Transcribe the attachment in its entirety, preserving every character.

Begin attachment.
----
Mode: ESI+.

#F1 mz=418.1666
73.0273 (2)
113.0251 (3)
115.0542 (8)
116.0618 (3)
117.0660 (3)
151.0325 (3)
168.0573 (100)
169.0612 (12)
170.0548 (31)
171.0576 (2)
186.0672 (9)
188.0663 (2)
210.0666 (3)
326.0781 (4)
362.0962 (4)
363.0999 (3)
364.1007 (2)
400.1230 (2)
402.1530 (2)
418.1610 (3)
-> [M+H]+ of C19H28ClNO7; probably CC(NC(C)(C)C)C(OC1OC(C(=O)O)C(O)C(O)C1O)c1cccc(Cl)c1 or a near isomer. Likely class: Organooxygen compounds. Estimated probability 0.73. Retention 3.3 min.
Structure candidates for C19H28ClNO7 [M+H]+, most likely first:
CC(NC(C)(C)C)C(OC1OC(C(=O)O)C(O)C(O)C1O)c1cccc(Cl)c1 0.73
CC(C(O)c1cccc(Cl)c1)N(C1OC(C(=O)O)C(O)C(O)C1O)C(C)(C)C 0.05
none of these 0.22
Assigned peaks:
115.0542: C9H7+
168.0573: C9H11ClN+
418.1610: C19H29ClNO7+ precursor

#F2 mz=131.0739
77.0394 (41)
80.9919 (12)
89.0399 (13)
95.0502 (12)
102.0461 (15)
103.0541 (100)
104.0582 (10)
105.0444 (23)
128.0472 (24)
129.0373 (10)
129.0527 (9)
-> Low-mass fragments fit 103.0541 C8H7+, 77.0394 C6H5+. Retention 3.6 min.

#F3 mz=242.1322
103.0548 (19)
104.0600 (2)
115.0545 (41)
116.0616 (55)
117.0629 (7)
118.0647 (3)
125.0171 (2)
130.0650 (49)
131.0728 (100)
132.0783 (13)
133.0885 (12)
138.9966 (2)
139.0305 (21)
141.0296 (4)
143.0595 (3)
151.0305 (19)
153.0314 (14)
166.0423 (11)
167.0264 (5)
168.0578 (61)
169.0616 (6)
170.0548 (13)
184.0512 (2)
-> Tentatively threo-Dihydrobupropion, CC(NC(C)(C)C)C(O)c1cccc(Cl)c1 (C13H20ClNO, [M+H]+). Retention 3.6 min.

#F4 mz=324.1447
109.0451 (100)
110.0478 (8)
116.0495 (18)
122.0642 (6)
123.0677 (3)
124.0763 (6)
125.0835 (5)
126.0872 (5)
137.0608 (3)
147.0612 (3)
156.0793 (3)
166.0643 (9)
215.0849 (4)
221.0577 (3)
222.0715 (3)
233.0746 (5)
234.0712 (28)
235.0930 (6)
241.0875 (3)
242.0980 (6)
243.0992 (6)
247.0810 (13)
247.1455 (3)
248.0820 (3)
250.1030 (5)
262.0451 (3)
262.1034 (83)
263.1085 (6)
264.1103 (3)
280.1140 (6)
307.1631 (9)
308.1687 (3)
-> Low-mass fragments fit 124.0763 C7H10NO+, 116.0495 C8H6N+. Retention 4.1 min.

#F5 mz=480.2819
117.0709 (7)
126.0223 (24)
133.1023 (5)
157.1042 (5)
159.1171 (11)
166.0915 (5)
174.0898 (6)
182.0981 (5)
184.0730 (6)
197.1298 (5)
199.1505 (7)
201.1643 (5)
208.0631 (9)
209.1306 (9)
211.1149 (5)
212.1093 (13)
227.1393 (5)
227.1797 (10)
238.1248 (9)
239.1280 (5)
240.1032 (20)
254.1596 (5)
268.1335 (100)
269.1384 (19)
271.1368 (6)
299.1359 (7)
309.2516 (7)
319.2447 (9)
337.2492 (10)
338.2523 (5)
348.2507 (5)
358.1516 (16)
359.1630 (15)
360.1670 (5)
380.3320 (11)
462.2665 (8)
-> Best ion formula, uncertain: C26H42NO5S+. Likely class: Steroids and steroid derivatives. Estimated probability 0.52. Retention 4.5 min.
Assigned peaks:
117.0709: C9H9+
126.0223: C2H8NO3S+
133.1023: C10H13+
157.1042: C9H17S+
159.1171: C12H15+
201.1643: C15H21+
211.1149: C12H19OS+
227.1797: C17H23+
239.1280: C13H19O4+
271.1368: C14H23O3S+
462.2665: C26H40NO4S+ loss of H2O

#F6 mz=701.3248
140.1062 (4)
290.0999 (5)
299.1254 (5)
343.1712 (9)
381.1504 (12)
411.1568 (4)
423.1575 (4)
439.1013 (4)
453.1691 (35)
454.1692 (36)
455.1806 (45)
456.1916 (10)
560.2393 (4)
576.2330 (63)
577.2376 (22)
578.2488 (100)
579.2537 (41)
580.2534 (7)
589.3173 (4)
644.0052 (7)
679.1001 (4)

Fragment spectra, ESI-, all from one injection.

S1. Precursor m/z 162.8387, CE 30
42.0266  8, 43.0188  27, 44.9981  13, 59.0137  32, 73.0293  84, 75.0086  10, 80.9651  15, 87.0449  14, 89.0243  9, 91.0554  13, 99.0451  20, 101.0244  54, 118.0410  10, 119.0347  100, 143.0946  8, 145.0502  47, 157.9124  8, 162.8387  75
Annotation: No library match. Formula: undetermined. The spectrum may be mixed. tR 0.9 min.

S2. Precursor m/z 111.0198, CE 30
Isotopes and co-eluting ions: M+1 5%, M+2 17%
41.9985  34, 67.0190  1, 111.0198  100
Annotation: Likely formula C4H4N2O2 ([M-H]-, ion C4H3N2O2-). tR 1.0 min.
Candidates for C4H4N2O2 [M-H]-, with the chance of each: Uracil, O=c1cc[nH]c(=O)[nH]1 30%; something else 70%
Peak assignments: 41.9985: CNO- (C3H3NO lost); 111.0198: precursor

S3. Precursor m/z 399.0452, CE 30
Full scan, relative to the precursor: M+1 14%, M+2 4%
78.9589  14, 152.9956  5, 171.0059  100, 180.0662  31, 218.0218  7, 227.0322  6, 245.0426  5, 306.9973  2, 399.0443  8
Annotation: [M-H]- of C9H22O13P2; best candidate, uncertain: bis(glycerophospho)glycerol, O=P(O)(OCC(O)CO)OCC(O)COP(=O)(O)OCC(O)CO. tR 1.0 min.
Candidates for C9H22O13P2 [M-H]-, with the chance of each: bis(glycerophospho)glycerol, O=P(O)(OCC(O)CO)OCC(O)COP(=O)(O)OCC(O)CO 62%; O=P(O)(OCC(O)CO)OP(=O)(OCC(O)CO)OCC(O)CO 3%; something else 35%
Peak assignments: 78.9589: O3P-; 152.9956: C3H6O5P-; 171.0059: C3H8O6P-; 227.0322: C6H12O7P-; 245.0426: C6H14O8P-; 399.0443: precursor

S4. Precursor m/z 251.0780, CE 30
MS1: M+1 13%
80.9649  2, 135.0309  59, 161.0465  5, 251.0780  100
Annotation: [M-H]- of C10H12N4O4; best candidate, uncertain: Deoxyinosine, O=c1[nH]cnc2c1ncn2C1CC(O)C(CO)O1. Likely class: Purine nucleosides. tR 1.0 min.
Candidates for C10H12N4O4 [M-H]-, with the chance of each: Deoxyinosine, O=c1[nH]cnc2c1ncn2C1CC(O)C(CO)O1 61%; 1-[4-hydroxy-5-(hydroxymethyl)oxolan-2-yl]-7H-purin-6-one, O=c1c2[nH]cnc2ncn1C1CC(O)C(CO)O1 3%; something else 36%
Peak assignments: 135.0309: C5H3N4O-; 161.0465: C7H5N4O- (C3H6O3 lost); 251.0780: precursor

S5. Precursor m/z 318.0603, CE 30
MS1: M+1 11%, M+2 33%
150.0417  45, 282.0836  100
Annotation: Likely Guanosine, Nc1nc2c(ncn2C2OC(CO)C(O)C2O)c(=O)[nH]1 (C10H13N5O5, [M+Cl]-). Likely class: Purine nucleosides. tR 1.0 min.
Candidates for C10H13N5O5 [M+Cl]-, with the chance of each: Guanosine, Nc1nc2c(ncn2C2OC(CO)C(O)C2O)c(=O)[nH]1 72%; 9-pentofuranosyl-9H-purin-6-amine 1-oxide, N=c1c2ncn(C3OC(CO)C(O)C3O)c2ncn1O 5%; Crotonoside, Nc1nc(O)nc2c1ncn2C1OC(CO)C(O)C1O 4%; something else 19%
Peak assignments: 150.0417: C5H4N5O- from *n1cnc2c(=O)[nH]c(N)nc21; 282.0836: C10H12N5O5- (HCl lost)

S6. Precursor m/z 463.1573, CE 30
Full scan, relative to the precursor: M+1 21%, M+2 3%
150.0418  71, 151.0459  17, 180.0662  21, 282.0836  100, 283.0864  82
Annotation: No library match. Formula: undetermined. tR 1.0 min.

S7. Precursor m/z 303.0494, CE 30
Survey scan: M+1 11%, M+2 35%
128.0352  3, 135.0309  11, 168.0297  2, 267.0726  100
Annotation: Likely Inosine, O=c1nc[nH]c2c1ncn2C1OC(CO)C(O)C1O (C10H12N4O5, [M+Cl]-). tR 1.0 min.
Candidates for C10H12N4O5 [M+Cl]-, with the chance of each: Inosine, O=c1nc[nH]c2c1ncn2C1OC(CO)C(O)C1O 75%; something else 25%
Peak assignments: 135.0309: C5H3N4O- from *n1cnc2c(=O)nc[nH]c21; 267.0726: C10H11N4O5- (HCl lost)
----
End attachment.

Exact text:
Mode: ESI+.

#F1 mz=418.1666
73.0273 (2)
113.0251 (3)
115.0542 (8)
116.0618 (3)
117.0660 (3)
151.0325 (3)
168.0573 (100)
169.0612 (12)
170.0548 (31)
171.0576 (2)
186.0672 (9)
188.0663 (2)
210.0666 (3)
326.0781 (4)
362.0962 (4)
363.0999 (3)
364.1007 (2)
400.1230 (2)
402.1530 (2)
418.1610 (3)
-> [M+H]+ of C19H28ClNO7; probably CC(NC(C)(C)C)C(OC1OC(C(=O)O)C(O)C(O)C1O)c1cccc(Cl)c1 or a near isomer. Likely class: Organooxygen compounds. Estimated probability 0.73. Retention 3.3 min.
Structure candidates for C19H28ClNO7 [M+H]+, most likely first:
CC(NC(C)(C)C)C(OC1OC(C(=O)O)C(O)C(O)C1O)c1cccc(Cl)c1 0.73
CC(C(O)c1cccc(Cl)c1)N(C1OC(C(=O)O)C(O)C(O)C1O)C(C)(C)C 0.05
none of these 0.22
Assigned peaks:
115.0542: C9H7+
168.0573: C9H11ClN+
418.1610: C19H29ClNO7+ precursor

#F2 mz=131.0739
77.0394 (41)
80.9919 (12)
89.0399 (13)
95.0502 (12)
102.0461 (15)
103.0541 (100)
104.0582 (10)
105.0444 (23)
128.0472 (24)
129.0373 (10)
129.0527 (9)
-> Low-mass fragments fit 103.0541 C8H7+, 77.0394 C6H5+. Retention 3.6 min.

#F3 mz=242.1322
103.0548 (19)
104.0600 (2)
115.0545 (41)
116.0616 (55)
117.0629 (7)
118.0647 (3)
125.0171 (2)
130.0650 (49)
131.0728 (100)
132.0783 (13)
133.0885 (12)
138.9966 (2)
139.0305 (21)
141.0296 (4)
143.0595 (3)
151.0305 (19)
153.0314 (14)
166.0423 (11)
167.0264 (5)
168.0578 (61)
169.0616 (6)
170.0548 (13)
184.0512 (2)
-> Tentatively threo-Dihydrobupropion, CC(NC(C)(C)C)C(O)c1cccc(Cl)c1 (C13H20ClNO, [M+H]+). Retention 3.6 min.

#F4 mz=324.1447
109.0451 (100)
110.0478 (8)
116.0495 (18)
122.0642 (6)
123.0677 (3)
124.0763 (6)
125.0835 (5)
126.0872 (5)
137.0608 (3)
147.0612 (3)
156.0793 (3)
166.0643 (9)
215.0849 (4)
221.0577 (3)
222.0715 (3)
233.0746 (5)
234.0712 (28)
235.0930 (6)
241.0875 (3)
242.0980 (6)
243.0992 (6)
247.0810 (13)
247.1455 (3)
248.0820 (3)
250.1030 (5)
262.0451 (3)
262.1034 (83)
263.1085 (6)
264.1103 (3)
280.1140 (6)
307.1631 (9)
308.1687 (3)
-> Low-mass fragments fit 124.0763 C7H10NO+, 116.0495 C8H6N+. Retention 4.1 min.

#F5 mz=480.2819
117.0709 (7)
126.0223 (24)
133.1023 (5)
157.1042 (5)
159.1171 (11)
166.0915 (5)
174.0898 (6)
182.0981 (5)
184.0730 (6)
197.1298 (5)
199.1505 (7)
201.1643 (5)
208.0631 (9)
209.1306 (9)
211.1149 (5)
212.1093 (13)
227.1393 (5)
227.1797 (10)
238.1248 (9)
239.1280 (5)
240.1032 (20)
254.1596 (5)
268.1335 (100)
269.1384 (19)
271.1368 (6)
299.1359 (7)
309.2516 (7)
319.2447 (9)
337.2492 (10)
338.2523 (5)
348.2507 (5)
358.1516 (16)
359.1630 (15)
360.1670 (5)
380.3320 (11)
462.2665 (8)
-> Best ion formula, uncertain: C26H42NO5S+. Likely class: Steroids and steroid derivatives. Estimated probability 0.52. Retention 4.5 min.
Assigned peaks:
117.0709: C9H9+
126.0223: C2H8NO3S+
133.1023: C10H13+
157.1042: C9H17S+
159.1171: C12H15+
201.1643: C15H21+
211.1149: C12H19OS+
227.1797: C17H23+
239.1280: C13H19O4+
271.1368: C14H23O3S+
462.2665: C26H40NO4S+ loss of H2O

#F6 mz=701.3248
140.1062 (4)
290.0999 (5)
299.1254 (5)
343.1712 (9)
381.1504 (12)
411.1568 (4)
423.1575 (4)
439.1013 (4)
453.1691 (35)
454.1692 (36)
455.1806 (45)
456.1916 (10)
560.2393 (4)
576.2330 (63)
577.2376 (22)
578.2488 (100)
579.2537 (41)
580.2534 (7)
589.3173 (4)
644.0052 (7)
679.1001 (4)

Fragment spectra, ESI-, all from one injection.

S1. Precursor m/z 162.8387, CE 30
42.0266  8, 43.0188  27, 44.9981  13, 59.0137  32, 73.0293  84, 75.0086  10, 80.9651  15, 87.0449  14, 89.0243  9, 91.0554  13, 99.0451  20, 101.0244  54, 118.0410  10, 119.0347  100, 143.0946  8, 145.0502  47, 157.9124  8, 162.8387  75
Annotation: No library match. Formula: undetermined. The spectrum may be mixed. tR 0.9 min.

S2. Precursor m/z 111.0198, CE 30
Isotopes and co-eluting ions: M+1 5%, M+2 17%
41.9985  34, 67.0190  1, 111.0198  100
Annotation: Likely formula C4H4N2O2 ([M-H]-, ion C4H3N2O2-). tR 1.0 min.
Candidates for C4H4N2O2 [M-H]-, with the chance of each: Uracil, O=c1cc[nH]c(=O)[nH]1 30%; something else 70%
Peak assignments: 41.9985: CNO- (C3H3NO lost); 111.0198: precursor

S3. Precursor m/z 399.0452, CE 30
Full scan, relative to the precursor: M+1 14%, M+2 4%
78.9589  14, 152.9956  5, 171.0059  100, 180.0662  31, 218.0218  7, 227.0322  6, 245.0426  5, 306.9973  2, 399.0443  8
Annotation: [M-H]- of C9H22O13P2; best candidate, uncertain: bis(glycerophospho)glycerol, O=P(O)(OCC(O)CO)OCC(O)COP(=O)(O)OCC(O)CO. tR 1.0 min.
Candidates for C9H22O13P2 [M-H]-, with the chance of each: bis(glycerophospho)glycerol, O=P(O)(OCC(O)CO)OCC(O)COP(=O)(O)OCC(O)CO 62%; O=P(O)(OCC(O)CO)OP(=O)(OCC(O)CO)OCC(O)CO 3%; something else 35%
Peak assignments: 78.9589: O3P-; 152.9956: C3H6O5P-; 171.0059: C3H8O6P-; 227.0322: C6H12O7P-; 245.0426: C6H14O8P-; 399.0443: precursor

S4. Precursor m/z 251.0780, CE 30
MS1: M+1 13%
80.9649  2, 135.0309  59, 161.0465  5, 251.0780  100
Annotation: [M-H]- of C10H12N4O4; best candidate, uncertain: Deoxyinosine, O=c1[nH]cnc2c1ncn2C1CC(O)C(CO)O1. Likely class: Purine nucleosides. tR 1.0 min.
Candidates for C10H12N4O4 [M-H]-, with the chance of each: Deoxyinosine, O=c1[nH]cnc2c1ncn2C1CC(O)C(CO)O1 61%; 1-[4-hydroxy-5-(hydroxymethyl)oxolan-2-yl]-7H-purin-6-one, O=c1c2[nH]cnc2ncn1C1CC(O)C(CO)O1 3%; something else 36%
Peak assignments: 135.0309: C5H3N4O-; 161.0465: C7H5N4O- (C3H6O3 lost); 251.0780: precursor

S5. Precursor m/z 318.0603, CE 30
MS1: M+1 11%, M+2 33%
150.0417  45, 282.0836  100
Annotation: Likely Guanosine, Nc1nc2c(ncn2C2OC(CO)C(O)C2O)c(=O)[nH]1 (C10H13N5O5, [M+Cl]-). Likely class: Purine nucleosides. tR 1.0 min.
Candidates for C10H13N5O5 [M+Cl]-, with the chance of each: Guanosine, Nc1nc2c(ncn2C2OC(CO)C(O)C2O)c(=O)[nH]1 72%; 9-pentofuranosyl-9H-purin-6-amine 1-oxide, N=c1c2ncn(C3OC(CO)C(O)C3O)c2ncn1O 5%; Crotonoside, Nc1nc(O)nc2c1ncn2C1OC(CO)C(O)C1O 4%; something else 19%
Peak assignments: 150.0417: C5H4N5O- from *n1cnc2c(=O)[nH]c(N)nc21; 282.0836: C10H12N5O5- (HCl lost)

S6. Precursor m/z 463.1573, CE 30
Full scan, relative to the precursor: M+1 21%, M+2 3%
150.0418  71, 151.0459  17, 180.0662  21, 282.0836  100, 283.0864  82
Annotation: No library match. Formula: undetermined. tR 1.0 min.

S7. Precursor m/z 303.0494, CE 30
Survey scan: M+1 11%, M+2 35%
128.0352  3, 135.0309  11, 168.0297  2, 267.0726  100
Annotation: Likely Inosine, O=c1nc[nH]c2c1ncn2C1OC(CO)C(O)C1O (C10H12N4O5, [M+Cl]-). tR 1.0 min.
Candidates for C10H12N4O5 [M+Cl]-, with the chance of each: Inosine, O=c1nc[nH]c2c1ncn2C1OC(CO)C(O)C1O 75%; something else 25%
Peak assignments: 135.0309: C5H3N4O- from *n1cnc2c(=O)nc[nH]c21; 267.0726: C10H11N4O5- (HCl lost)